With 3D printers, laser engraving equipment and computer-aided design software and machines at the Sinquefield Invention Lab, Scouts in Missouri’s Great Rivers Council get to make some pretty cool stuff.
“In terms of things created, there are honestly too many to count,” says Thomas Yang, council activities and program director.
A few years ago, council board member Jeanne Sinquefield, Scoutmaster Steve Goldstein, and Steve’s son Sam outfitted a 24-foot trailer with equipment that could be wheeled to schools, council events and Scout camp — a mobile invention lab to highlight Scouting STEM activities. Today, what started as a single trailer is now two trailers and multiple climate-controlled buildings at the Lake of the Ozarks Scout Reservation in Gravois Mills, Mo.
In October, the camp hosted the council’s second Invention Jamboree. Scouts flew drones, built robots, learned how to solder and weld, and watched a robotic dog walk around camp.
The three-day event gave Scouts the chance to try STEM-related activities at a state-of-the-art facility.
More than STEM
With some of the lab’s high-tech equipment, you’d think everything would focus on inventing, electronics and engineering, but the Sinquefield Invention Campus offers so much more. The facilities can cater to almost 30 merit badges, including Salesmanship, Woodwork and Farm Mechanics.
Leaders teach youth not only how to make something, but also how they can use it in the real world. So, they teach about patents and trademarks, and how to be business leaders in their communities.
“Scouting is one the best organizations to invest in,” Sinquefield says. “A critical component is the widespread use of volunteers. Our goal is to grow Scouts and Scouters, including finding and growing future inventors.”
Sinquefield and her husband’s charitable foundation was the linchpin for the lab’s launch. The 6,000-square-foot invention lab, blacksmithing and welding building, woodworking building, and the new skills/trade lab at the camp hosts invention weekend events throughout the year: Cub Scout NOVA family camps, Order of the Arrow lock-ins and events for Explorers and adults.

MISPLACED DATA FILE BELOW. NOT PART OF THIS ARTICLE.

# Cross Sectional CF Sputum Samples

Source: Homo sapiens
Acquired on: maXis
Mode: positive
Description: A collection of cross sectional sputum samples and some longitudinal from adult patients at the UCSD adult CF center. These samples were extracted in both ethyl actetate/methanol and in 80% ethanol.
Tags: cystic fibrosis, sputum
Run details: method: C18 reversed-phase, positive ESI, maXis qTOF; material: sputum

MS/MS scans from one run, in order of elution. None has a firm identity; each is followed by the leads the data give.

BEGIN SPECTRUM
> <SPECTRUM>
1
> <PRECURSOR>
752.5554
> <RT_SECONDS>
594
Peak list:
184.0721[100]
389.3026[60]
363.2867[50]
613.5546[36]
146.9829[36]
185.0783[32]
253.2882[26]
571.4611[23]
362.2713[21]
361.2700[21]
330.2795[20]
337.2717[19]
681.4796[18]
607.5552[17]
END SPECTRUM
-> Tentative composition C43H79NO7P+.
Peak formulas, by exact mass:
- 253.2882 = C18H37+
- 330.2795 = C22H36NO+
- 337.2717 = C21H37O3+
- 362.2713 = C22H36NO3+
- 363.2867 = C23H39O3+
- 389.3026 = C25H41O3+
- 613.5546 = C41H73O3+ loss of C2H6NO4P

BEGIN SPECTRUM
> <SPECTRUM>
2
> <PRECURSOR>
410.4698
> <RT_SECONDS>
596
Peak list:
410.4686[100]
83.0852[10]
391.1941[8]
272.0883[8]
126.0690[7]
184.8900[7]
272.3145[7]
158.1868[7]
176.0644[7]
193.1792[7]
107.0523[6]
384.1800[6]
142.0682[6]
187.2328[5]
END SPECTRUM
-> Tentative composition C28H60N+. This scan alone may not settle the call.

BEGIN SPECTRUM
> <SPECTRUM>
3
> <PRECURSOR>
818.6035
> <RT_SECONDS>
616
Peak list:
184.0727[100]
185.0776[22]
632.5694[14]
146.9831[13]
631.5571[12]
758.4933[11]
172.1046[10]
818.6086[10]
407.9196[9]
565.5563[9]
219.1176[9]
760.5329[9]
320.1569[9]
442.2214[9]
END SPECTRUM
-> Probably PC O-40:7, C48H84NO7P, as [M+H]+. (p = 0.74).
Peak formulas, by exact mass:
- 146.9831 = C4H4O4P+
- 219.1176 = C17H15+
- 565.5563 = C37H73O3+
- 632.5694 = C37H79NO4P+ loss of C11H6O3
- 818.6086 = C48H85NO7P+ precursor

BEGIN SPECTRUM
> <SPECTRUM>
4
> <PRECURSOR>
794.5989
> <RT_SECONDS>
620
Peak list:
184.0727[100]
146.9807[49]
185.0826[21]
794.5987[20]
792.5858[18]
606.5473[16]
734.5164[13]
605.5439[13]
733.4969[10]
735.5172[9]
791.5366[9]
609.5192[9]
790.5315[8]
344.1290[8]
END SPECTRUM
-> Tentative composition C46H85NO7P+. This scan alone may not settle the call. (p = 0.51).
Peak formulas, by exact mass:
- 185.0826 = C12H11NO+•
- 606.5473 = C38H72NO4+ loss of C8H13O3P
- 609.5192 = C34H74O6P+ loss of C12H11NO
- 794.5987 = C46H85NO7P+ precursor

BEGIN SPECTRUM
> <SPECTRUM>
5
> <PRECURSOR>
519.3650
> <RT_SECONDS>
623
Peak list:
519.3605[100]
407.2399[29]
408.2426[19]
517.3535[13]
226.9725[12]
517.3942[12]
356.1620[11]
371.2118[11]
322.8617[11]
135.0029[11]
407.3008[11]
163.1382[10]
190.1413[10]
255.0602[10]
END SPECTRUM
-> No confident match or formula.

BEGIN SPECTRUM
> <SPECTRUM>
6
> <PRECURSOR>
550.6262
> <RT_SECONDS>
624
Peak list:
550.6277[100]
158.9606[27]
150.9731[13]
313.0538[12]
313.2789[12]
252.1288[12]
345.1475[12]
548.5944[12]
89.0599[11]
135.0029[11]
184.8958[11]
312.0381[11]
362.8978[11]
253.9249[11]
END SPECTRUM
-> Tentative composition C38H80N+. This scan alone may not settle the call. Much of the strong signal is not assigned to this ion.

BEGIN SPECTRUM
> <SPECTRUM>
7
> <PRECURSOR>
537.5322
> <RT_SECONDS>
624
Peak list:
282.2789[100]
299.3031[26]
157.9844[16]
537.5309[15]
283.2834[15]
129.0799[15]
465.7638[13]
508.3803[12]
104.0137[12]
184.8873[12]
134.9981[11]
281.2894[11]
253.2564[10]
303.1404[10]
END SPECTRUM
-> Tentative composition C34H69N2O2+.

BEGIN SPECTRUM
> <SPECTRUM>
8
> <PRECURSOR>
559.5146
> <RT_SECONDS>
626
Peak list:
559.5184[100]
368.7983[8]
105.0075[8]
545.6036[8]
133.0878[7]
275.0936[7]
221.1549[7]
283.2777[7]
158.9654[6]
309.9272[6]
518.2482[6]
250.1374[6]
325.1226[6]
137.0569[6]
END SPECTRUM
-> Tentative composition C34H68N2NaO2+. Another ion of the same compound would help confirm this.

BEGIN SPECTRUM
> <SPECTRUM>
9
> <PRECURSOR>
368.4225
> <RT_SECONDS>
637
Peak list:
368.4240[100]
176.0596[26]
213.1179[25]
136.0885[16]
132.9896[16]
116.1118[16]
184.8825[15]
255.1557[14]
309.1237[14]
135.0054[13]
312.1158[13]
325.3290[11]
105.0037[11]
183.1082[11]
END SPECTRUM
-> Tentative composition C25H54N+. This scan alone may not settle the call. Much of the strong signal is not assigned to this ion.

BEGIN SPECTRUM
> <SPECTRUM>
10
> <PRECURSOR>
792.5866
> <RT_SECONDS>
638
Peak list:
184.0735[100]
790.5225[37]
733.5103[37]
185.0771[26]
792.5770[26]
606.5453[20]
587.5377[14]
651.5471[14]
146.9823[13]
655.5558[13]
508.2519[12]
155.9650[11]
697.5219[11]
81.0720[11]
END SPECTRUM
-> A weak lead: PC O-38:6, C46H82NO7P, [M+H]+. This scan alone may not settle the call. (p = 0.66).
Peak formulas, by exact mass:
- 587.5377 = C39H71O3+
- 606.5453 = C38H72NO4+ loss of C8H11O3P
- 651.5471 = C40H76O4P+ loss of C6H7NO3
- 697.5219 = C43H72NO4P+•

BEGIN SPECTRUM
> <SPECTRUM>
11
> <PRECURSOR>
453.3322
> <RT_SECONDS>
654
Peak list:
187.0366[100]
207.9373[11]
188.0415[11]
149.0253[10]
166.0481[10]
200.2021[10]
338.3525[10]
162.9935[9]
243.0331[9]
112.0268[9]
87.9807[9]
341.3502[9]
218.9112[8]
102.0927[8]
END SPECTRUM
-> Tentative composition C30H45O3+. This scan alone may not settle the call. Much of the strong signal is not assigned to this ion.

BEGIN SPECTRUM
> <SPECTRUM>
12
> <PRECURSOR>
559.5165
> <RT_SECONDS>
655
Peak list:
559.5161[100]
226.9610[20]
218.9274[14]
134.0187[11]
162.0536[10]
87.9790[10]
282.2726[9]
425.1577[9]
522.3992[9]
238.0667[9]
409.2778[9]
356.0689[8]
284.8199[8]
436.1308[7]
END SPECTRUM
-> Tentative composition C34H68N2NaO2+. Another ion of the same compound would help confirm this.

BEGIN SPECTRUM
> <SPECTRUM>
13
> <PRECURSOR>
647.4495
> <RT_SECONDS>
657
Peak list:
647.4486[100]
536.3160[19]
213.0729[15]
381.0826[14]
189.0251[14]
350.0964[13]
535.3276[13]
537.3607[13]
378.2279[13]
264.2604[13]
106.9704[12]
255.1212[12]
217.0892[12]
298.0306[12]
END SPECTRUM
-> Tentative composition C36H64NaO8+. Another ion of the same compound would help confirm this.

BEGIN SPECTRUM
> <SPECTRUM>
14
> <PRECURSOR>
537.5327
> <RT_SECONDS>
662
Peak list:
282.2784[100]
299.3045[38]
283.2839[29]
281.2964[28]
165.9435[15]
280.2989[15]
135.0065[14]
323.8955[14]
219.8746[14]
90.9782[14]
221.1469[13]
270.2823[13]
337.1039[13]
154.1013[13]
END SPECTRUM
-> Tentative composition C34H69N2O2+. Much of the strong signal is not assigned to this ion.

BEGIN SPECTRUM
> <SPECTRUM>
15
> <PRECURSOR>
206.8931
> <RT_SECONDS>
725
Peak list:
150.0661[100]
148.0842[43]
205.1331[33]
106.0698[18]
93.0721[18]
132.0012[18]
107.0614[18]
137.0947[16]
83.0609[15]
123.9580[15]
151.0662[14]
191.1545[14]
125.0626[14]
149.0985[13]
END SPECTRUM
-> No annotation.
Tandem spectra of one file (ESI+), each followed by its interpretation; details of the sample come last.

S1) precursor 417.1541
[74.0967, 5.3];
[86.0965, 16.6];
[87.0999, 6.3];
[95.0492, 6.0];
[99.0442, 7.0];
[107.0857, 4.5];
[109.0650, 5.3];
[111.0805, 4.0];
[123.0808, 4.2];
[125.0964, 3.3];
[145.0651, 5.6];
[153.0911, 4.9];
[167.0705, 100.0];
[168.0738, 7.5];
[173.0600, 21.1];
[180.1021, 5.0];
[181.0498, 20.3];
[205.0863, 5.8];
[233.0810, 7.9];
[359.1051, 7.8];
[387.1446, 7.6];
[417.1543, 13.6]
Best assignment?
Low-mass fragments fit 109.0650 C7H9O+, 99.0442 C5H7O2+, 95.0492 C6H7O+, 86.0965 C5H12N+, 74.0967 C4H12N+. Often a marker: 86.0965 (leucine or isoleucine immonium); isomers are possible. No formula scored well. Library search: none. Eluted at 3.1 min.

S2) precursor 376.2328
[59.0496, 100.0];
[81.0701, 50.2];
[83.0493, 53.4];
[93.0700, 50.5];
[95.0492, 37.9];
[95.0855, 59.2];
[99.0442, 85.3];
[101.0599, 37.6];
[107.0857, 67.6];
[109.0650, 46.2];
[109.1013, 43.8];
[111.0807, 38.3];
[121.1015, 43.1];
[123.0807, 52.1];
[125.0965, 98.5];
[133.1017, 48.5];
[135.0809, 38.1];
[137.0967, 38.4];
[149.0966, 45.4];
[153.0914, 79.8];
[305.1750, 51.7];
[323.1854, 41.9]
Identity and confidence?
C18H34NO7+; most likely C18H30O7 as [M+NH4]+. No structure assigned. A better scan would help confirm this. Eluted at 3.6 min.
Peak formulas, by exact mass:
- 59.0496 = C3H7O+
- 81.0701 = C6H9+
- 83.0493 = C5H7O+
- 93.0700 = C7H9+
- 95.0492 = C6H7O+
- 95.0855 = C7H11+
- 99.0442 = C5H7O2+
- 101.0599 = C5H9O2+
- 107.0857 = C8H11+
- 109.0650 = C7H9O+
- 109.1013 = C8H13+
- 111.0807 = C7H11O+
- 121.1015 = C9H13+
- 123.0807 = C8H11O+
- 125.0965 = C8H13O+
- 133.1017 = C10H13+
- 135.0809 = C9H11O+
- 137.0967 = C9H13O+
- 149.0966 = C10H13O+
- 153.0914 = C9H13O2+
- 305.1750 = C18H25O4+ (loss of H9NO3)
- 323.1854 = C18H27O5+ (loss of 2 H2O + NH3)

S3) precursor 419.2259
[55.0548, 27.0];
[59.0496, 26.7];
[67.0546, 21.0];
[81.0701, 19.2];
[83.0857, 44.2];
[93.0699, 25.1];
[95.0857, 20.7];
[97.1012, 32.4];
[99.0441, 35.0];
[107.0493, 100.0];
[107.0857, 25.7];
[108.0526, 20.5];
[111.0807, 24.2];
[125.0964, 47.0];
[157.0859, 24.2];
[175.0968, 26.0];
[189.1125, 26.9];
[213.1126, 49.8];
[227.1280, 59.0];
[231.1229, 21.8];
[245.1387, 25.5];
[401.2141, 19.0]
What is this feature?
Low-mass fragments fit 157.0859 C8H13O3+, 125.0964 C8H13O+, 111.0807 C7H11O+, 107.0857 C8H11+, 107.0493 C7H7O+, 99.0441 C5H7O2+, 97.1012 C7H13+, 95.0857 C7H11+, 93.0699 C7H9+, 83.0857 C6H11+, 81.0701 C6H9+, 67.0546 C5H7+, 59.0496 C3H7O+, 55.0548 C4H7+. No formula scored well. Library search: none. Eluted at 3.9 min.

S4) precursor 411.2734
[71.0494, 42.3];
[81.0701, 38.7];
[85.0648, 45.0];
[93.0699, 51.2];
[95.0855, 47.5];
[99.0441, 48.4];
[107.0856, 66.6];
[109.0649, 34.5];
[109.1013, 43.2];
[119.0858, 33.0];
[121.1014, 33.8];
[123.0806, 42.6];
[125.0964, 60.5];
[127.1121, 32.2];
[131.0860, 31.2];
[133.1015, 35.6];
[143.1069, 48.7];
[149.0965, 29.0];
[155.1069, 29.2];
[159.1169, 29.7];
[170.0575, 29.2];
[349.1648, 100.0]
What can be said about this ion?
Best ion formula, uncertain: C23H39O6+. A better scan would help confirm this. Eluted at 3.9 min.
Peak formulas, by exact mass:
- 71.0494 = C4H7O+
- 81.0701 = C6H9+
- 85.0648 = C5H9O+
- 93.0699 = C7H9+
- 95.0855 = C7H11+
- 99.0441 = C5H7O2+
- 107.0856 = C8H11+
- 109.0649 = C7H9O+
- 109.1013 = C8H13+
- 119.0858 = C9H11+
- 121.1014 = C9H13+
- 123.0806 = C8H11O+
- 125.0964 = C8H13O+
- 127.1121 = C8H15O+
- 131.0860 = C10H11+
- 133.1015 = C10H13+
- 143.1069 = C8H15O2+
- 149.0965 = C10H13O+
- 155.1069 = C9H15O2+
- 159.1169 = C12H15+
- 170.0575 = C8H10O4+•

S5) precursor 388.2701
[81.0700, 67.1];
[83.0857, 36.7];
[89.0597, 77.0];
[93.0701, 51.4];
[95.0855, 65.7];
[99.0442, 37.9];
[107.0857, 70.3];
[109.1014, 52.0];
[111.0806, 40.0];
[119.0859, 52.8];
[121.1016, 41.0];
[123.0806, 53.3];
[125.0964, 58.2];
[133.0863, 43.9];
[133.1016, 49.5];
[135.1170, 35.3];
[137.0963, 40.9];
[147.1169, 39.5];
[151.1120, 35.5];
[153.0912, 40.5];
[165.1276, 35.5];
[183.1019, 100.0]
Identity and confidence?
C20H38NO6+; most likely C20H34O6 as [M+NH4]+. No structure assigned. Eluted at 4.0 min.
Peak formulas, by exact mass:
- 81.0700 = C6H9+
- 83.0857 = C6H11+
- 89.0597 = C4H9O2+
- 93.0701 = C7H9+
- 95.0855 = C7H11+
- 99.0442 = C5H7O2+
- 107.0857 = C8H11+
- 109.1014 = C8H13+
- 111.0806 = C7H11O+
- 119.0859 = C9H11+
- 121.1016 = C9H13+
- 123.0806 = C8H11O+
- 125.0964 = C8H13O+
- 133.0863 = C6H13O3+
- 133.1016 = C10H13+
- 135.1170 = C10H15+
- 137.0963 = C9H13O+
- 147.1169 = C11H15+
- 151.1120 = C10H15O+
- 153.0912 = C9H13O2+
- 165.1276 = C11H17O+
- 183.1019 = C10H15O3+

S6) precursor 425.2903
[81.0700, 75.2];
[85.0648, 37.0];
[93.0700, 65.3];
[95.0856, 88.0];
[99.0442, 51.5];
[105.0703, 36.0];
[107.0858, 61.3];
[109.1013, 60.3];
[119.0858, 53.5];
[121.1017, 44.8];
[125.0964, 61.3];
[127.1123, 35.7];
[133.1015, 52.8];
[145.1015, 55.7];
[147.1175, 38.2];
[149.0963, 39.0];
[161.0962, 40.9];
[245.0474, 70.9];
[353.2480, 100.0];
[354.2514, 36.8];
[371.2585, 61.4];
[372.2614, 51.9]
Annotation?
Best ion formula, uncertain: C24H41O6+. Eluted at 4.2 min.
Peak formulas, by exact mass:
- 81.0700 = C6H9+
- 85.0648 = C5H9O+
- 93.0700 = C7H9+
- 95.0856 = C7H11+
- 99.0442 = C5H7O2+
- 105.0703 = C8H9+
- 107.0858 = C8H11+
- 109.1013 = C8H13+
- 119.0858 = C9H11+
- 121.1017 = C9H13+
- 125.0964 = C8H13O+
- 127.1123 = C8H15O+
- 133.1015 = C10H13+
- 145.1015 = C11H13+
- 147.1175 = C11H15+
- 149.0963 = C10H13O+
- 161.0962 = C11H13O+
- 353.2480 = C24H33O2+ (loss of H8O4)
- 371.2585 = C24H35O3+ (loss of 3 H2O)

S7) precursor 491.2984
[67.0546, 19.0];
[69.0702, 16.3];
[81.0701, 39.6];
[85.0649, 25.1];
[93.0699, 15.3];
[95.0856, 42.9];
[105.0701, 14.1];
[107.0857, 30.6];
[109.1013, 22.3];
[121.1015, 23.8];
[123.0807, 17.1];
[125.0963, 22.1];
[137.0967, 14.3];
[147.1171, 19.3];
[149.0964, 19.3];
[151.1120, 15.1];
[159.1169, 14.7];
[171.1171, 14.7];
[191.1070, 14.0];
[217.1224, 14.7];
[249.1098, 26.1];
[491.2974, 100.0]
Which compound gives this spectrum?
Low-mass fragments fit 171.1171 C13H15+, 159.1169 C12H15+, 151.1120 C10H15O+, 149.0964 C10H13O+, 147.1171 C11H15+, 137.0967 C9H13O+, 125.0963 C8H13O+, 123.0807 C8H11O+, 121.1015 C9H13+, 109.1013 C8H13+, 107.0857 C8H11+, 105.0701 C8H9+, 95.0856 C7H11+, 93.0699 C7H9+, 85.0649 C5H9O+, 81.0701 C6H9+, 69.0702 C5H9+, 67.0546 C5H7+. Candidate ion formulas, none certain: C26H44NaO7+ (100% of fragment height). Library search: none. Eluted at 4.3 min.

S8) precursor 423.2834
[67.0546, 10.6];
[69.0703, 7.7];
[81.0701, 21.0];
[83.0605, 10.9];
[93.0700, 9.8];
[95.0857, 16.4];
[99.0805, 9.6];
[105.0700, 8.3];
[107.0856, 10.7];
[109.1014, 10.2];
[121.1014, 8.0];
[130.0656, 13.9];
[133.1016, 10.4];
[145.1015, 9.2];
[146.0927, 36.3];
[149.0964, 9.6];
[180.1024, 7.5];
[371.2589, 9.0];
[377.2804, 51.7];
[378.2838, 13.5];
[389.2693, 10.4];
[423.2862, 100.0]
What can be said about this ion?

“Many of the Scouts who come to our camp have little to no experience with our cutting-edge equipment,” Yang says. “However, once they master the knowledge, you notice that their confidence goes up significantly. And from there, the ideas come forth.”
For the Invention Jamboree, the camp set up a dozen stations, each focused on a different activity. The stations included blacksmithing, welding, climbing, drones, robotics and design, among others.
The stations were organized into three different groups, each named after an inventor who was born in Missouri — George Washington Carver, Edwin Hubble and James Fergason. The Scouts chose a group, all of which included time in the Invention Lab.
Four universities also brought exhibits. State Technical College of Missouri set up a virtual excavator for Scouts to try; Saint Louis University professors and students taught how GPS information is used in search and rescue operations; a Missouri University of Science and Technology professor and students showed how robots help in studying bridges; and University of Missouri students displayed the robot dog, which delivered sandwiches and made an appearance during the closing ceremony.